The Herald has started asking its readers for donations, which is perhaps a bit more progressive than Murdoch, but unfortunately I think that the real problem is that people are no longer willing to pay for quality journalism, and are prepared to settle for something less rigorous. Of course, this decline in standards is happening in tandem with the realization by most companies that the value of print advertising is minimal when compared to alternatives that involve customer engagement. But let’s set that aside, and concentrate on the fact that we no longer need quality.

TechCrunch predicts the end of hand crafted content, and companies like Demand Media are pumping out moderate prose that Google ranks highly. The only way that this sea of mediocrity can be slowed is if the search engines tweak their algorithms to give higher weightings to quality measures such as bounce rates. Given that Google is an advertising company, and the readers of Demand’s products have a decent CTR I shouldn’t expect too much from Big G. Perhaps they are getting tired of scanning all the books for their online library and are happy to see us reduced to a tweeting rabble.

Disclosure: I read The Sun for the football coverage :-)

Related posts that I have commented on:

Is charity a profitable strategy?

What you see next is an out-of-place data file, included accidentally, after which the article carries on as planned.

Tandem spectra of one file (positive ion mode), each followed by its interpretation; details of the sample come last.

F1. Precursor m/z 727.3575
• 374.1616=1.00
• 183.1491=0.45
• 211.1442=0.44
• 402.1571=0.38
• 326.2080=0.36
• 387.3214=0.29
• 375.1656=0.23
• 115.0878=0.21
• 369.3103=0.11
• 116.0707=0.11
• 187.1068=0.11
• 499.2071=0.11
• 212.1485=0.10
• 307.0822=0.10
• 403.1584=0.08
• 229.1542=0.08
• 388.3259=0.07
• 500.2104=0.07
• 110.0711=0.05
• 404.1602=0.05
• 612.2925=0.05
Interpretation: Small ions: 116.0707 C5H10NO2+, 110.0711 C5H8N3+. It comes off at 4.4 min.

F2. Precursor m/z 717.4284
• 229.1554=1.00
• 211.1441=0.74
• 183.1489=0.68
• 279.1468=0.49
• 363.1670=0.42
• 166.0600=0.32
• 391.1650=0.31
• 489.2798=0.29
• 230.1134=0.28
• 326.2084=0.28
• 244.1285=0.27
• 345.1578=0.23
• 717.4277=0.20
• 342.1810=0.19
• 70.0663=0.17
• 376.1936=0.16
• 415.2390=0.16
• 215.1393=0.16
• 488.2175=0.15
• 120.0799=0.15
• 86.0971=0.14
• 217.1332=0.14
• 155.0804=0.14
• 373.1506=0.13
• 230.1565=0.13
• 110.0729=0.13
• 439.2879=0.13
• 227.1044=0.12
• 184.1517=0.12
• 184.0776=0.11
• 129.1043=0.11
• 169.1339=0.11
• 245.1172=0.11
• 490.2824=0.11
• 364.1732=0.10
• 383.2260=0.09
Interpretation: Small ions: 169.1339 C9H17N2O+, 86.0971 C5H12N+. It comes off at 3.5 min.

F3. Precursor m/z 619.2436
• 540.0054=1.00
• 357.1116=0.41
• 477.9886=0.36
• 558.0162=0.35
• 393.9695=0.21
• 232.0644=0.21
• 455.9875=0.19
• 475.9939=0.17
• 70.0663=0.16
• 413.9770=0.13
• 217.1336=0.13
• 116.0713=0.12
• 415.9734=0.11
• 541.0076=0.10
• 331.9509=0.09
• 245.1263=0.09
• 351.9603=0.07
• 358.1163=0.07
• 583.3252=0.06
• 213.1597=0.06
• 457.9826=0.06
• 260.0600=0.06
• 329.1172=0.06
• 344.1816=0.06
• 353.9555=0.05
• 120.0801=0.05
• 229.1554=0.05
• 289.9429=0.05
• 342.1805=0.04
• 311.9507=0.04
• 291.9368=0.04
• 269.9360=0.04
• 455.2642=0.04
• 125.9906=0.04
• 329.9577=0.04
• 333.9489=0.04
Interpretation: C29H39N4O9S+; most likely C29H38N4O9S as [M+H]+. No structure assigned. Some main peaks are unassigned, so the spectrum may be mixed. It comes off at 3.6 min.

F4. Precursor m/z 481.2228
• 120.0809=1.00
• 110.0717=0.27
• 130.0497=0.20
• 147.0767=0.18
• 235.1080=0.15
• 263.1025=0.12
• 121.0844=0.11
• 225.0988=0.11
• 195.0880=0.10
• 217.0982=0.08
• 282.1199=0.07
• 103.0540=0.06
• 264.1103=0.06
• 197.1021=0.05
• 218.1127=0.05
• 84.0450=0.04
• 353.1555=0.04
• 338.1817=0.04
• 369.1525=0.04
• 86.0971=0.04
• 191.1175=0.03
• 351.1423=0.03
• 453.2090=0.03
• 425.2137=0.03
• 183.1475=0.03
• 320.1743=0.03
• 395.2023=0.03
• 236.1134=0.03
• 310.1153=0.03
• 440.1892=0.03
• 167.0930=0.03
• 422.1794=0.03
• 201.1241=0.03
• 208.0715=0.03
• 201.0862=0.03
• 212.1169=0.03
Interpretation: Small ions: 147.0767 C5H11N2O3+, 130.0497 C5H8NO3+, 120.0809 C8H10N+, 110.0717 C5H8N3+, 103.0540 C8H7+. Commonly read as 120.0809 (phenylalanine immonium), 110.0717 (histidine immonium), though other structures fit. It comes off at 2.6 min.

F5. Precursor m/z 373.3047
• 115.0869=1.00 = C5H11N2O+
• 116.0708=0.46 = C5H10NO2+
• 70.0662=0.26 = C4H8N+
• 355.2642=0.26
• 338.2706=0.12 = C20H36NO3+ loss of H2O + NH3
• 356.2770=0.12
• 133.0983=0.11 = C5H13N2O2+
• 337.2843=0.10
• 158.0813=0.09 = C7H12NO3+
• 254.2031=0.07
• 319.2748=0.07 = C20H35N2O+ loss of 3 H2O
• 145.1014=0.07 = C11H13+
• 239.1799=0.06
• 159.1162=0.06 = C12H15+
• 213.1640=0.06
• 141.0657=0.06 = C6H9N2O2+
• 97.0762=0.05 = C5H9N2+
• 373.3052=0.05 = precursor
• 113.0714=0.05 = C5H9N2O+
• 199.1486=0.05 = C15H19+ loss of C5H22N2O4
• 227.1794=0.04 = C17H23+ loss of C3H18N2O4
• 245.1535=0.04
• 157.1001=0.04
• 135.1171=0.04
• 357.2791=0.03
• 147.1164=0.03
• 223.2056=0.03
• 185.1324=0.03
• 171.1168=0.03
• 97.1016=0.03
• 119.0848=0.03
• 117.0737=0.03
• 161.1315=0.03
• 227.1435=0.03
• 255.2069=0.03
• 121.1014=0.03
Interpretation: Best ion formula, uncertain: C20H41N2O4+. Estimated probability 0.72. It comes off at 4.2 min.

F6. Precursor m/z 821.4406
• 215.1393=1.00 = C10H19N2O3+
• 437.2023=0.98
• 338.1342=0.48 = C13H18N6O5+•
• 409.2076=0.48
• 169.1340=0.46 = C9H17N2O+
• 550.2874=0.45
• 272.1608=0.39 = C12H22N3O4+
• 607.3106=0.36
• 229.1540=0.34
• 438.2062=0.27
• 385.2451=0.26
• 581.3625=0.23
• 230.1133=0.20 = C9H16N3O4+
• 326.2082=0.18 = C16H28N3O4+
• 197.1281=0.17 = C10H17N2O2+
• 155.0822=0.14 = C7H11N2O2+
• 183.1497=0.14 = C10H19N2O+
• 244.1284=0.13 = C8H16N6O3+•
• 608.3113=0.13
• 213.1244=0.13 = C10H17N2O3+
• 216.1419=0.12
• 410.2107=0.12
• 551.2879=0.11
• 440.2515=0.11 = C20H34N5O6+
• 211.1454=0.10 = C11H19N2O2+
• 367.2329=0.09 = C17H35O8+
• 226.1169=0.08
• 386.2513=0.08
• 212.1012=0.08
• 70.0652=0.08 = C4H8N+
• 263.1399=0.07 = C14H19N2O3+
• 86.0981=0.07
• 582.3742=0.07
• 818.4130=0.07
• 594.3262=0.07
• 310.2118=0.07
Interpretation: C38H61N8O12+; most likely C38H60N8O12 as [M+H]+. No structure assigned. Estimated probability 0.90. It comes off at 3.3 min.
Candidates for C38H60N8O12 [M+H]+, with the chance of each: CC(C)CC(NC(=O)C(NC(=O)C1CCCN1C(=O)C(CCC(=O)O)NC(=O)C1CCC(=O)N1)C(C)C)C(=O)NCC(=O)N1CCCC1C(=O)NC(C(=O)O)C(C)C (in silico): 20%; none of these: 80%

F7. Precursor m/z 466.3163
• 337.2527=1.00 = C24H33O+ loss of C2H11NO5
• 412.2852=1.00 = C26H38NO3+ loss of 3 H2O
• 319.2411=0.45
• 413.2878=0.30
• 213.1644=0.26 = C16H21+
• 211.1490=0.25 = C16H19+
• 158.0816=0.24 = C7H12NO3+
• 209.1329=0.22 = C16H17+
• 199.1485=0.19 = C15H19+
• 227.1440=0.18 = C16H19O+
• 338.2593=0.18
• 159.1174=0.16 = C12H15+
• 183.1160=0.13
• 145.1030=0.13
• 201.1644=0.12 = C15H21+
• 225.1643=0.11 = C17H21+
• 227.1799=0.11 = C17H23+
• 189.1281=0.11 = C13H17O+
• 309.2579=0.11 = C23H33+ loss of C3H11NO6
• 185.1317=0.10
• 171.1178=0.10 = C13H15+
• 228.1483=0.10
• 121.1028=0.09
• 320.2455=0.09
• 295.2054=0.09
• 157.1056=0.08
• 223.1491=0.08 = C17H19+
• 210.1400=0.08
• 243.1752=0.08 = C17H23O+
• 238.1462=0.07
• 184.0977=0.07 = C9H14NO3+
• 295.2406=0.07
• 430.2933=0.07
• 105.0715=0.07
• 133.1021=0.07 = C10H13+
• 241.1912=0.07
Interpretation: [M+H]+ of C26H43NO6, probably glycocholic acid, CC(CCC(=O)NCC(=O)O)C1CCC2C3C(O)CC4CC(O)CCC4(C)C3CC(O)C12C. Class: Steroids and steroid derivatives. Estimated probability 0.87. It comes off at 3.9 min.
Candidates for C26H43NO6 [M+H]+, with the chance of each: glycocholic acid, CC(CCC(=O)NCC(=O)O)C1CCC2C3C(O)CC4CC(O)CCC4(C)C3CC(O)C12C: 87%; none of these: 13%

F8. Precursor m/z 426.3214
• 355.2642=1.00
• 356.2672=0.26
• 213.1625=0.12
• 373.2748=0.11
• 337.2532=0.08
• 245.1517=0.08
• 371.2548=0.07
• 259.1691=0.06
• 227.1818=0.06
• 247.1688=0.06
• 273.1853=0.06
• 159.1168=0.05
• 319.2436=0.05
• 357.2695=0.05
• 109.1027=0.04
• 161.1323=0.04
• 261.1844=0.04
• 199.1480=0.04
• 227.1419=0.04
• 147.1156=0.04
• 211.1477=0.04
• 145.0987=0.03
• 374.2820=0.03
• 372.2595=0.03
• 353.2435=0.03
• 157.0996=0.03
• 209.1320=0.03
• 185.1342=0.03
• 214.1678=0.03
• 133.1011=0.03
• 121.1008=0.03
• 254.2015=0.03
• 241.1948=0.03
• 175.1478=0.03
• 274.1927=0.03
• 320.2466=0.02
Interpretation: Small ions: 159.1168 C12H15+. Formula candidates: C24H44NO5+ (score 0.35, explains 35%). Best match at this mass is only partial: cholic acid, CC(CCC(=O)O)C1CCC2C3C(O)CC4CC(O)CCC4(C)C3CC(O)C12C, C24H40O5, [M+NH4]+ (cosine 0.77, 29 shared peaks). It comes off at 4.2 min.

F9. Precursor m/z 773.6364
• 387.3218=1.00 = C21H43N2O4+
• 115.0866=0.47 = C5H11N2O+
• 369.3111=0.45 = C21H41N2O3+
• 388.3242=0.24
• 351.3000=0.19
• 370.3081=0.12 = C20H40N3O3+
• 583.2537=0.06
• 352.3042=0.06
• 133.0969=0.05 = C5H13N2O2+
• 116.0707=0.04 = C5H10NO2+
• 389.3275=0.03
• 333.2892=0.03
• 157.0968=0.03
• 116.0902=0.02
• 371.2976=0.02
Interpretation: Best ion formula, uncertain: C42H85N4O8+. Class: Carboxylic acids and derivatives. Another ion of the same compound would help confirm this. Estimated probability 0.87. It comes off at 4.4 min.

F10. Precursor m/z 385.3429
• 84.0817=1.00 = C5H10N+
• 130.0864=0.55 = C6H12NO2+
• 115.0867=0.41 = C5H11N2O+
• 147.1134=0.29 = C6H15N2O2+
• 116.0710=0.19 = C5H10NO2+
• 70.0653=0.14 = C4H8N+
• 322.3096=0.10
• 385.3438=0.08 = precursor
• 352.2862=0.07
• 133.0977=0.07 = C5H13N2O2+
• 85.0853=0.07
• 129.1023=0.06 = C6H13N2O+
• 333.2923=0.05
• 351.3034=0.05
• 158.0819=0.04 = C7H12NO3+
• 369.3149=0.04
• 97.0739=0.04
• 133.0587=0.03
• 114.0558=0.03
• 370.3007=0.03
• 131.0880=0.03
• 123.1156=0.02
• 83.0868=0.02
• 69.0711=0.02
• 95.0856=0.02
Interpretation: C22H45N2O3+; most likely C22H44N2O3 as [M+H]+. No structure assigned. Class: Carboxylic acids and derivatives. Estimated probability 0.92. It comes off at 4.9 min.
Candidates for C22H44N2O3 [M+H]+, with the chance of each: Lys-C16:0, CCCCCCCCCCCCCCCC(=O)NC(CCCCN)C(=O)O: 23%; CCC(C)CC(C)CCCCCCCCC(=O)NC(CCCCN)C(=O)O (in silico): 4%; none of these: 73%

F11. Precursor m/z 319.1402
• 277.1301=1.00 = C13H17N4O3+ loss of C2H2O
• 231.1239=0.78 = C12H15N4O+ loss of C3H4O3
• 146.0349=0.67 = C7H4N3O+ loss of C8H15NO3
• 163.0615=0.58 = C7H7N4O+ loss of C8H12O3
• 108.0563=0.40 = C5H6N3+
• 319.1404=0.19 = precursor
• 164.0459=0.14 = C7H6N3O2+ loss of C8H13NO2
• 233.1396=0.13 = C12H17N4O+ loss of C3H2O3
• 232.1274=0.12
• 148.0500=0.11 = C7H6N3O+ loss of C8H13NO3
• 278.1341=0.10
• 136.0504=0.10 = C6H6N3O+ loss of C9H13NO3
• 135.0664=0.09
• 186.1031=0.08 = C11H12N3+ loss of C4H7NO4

Monday, December 14th, 2009
The Angel

He didn't answer my LinkedIn connect request!

Reid Hoffman is the man you want to have as your angel investor. He gets it. And if he gets your company then that’s a sure sign that you might just be on to something. Not that he has actually cashed in on that $1bn LinkedIn valuation just yet. However, once he does there are signs that he might do a Bill and Melinda and apply his expertise to philanthropic ventures.

At Silicon Valley’s TEDxSV on the weekend he confirmed that he wants to be a public intellectual. He went on to explain that he thinks that the same tools that drive social media can help cause-based foundations create platforms for change. TechCrunch reported that, “One of the things that Hoffman finds interesting is that corporations, because they have the reach of millions of people…can make cause-based initiatives part of their web based platform. This is exemplified by Facebook’s Causes application.”

Personally I am more interested in seeing LinkedIn list as a profitable company, and seeing Facebook convert its 350 million members into cash, than I am in looking at how cause-based organizations can use crowdsourcing to drive change. Let’s see the model refined and proven as a for-profit strategy first.

That’s just my personal area of interest though, and there is no reason that companies and charities can’t move in parallel. The issues that cause-based organizations are trying to solve are usually extremely complex, and if they can leverage mass collaboration to solve these problems then the profit-driven companies can probably learn a lot from how they do it.

Customers Become the Brand
Also, I would like to explore the idea of companies using their business web platforms for charitable activities. Bringing in their customers as part of this might just make it a profitable venture. A brand sharing a common world outlook with its customers – as they engage together in charitable activties the customer moves from outside to inside the brand. Now that’s brand loyalty.